Why Magnetic Headlines Attract More Readers

Do you know who Nellie Connally is?

I do, but that has a lot to do with me being just barely old enough, and because I’ve lived most of my life in Texas.

That’s why this News 8 Austin headline works for me:

Former Texas first lady Nellie Connally dead at 87

However, there are a whole lot of people who are interested in the bigger story that Nellie played a part in, but that News 8 headline would have sailed right over their heads.

So, the AP wisely went with this instead:

Woman in JFK limo during shootings dies

Great headlines specifically tell the big story, unless you’re absolutely, positively sure that your audience gets the big story without elaboration.

For more on writing great headlines, including tips on keywords and winning headline templates, check out the Magnetic Headlines series.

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  1. I’m not contradicting here, Brian, just thinking aloud, about these two headings. The second headline I may say will certainly draw more eye-balls because it sounds more sensational than the first one. Kennedy’s assassination is a world-famous event, and anybody, anywhere in the world (well, almost) would be interested to read more about that “Woman in JFK limo during shootings”.

    On the other hand, the first headlines appeals to people who know who she was. To me, I think both the headlines are correct if they are targeted towards specific readers.

  2. I thought that’s what I just said.

  3. News targeting specific readers? I’ll respectfully disagree with you Amrit, mass media lives and dies by how many eyeballs are viewing their stories.

    I would add that it’s not merely utilizing sensationalism to get people to react, it’s simply finding a title that people will register with.

    If the purpose was, indeed, to target then
    only one group of individuals will connect with the name of the first lady. However, that group and most others will connect with the latter headline.

    As well, both articles bring attention to the fact that Mrs. Connally was famous for being in the limo that JFK was assassinated in. However, the latter article actually has more information regarding who Mrs. Connally was outside of the famous event.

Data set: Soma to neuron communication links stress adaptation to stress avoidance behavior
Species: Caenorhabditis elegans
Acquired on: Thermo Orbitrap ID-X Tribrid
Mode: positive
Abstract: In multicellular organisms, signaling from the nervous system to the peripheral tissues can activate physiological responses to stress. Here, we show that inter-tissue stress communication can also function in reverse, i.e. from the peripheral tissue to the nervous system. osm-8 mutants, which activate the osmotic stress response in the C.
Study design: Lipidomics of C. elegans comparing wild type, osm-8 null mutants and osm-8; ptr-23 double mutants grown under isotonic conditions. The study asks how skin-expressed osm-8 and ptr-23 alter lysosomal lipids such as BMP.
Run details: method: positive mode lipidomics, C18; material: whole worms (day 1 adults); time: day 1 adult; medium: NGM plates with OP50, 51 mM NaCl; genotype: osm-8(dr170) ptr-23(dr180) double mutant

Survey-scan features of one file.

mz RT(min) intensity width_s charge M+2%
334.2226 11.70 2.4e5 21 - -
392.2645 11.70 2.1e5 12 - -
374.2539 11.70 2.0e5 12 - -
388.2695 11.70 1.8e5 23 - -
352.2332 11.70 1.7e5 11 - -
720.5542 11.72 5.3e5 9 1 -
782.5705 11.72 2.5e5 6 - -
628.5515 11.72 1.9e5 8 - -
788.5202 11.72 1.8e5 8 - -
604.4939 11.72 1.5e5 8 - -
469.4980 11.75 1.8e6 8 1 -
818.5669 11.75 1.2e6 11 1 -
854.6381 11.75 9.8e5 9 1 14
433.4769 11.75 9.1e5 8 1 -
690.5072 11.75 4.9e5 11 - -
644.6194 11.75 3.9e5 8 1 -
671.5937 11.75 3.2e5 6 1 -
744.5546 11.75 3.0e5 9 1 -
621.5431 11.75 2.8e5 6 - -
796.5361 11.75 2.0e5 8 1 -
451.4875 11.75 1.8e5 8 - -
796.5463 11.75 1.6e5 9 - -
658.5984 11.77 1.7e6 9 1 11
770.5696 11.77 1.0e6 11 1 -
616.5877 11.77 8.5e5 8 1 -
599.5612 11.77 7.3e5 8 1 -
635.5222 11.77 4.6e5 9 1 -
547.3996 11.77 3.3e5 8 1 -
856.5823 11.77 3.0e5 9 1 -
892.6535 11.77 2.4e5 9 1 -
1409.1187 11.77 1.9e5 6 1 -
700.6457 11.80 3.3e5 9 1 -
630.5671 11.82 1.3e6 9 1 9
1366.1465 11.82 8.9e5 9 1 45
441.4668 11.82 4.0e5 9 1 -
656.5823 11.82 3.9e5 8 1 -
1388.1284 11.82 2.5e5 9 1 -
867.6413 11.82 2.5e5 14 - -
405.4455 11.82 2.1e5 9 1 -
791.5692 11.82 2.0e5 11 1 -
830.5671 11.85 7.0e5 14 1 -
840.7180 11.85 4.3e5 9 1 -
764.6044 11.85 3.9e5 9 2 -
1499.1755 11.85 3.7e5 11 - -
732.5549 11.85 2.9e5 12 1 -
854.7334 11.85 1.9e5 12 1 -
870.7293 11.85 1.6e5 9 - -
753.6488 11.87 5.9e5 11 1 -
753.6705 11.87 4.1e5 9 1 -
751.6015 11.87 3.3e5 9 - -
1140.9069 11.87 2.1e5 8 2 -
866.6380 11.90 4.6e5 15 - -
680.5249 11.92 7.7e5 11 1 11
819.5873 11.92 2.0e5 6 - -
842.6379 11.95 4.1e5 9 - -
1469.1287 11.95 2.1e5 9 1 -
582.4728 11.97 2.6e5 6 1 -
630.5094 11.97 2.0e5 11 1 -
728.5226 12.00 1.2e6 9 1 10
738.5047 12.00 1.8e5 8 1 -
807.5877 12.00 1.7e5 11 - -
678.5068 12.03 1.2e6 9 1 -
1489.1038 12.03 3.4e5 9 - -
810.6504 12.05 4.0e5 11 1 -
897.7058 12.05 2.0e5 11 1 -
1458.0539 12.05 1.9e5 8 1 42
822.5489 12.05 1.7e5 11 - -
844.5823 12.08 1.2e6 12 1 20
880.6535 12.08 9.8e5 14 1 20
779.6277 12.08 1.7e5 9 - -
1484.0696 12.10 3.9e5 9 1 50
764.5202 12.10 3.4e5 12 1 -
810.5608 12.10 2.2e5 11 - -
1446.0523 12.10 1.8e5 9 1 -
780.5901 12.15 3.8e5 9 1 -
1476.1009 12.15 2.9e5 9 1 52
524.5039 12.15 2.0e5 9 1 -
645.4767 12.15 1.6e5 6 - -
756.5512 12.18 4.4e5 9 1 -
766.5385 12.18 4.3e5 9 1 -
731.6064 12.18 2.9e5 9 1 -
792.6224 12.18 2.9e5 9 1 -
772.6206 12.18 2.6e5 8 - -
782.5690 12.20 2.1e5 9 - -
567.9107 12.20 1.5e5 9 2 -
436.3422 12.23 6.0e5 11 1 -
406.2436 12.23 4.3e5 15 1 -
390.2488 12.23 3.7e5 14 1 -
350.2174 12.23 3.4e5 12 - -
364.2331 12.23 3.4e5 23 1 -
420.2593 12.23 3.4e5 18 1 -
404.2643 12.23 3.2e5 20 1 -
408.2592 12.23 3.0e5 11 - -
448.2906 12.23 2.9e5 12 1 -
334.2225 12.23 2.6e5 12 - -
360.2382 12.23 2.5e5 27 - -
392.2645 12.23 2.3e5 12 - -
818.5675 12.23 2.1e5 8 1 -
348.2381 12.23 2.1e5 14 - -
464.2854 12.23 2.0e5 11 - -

Headlines are very important. That’s the point.

  4. I think you did say just that.

    I also think both agencies did it the right way, like you said.

    What I’m more concerned with is this –

    Why would anybody live most of their life in Texas ? ;-)

  5. Mike, don’t think I don’t wonder that myself each and every day.

    But for some reason I don’t see Kentucky as the answer to what ails me. :)

  6. Hi Brian.

    Sorry if I missed the point :-). It’s 7:40 AM here and I haven’t yet slept…so maybe I’m half asleep.

  7. Ouch !

    I left myself open for that well placed jab.

    Too-shay !

    ( I’m Kentuckian, I couldn’t spell touche )

  8. I lived in Houston 78-81 & thought Tejas was great. Had a 2 bedroom apt with terrace plus pool, clubhouse & ALL utilities paid for $250/month. Gas 58 cents a gallon. & Luther’s BBQ. Yeehaw, them was the days.

  9. Here’s a reader’s perspective: I had no idea who Nellie Connally (RIP) was, until I read the article. And why did I read the article? Coz that second headline attracted me.

    Too bad though she’ll be remembered mainly as someone near JFK when he died, and not as a former First Lady of Texas.

  10. great “sunday post” short and sweet:)

  11. As other folks have pointed out, you could easily use both. With a slight revision, you could use one as the main headline, the second as a primary subhead that supports the head.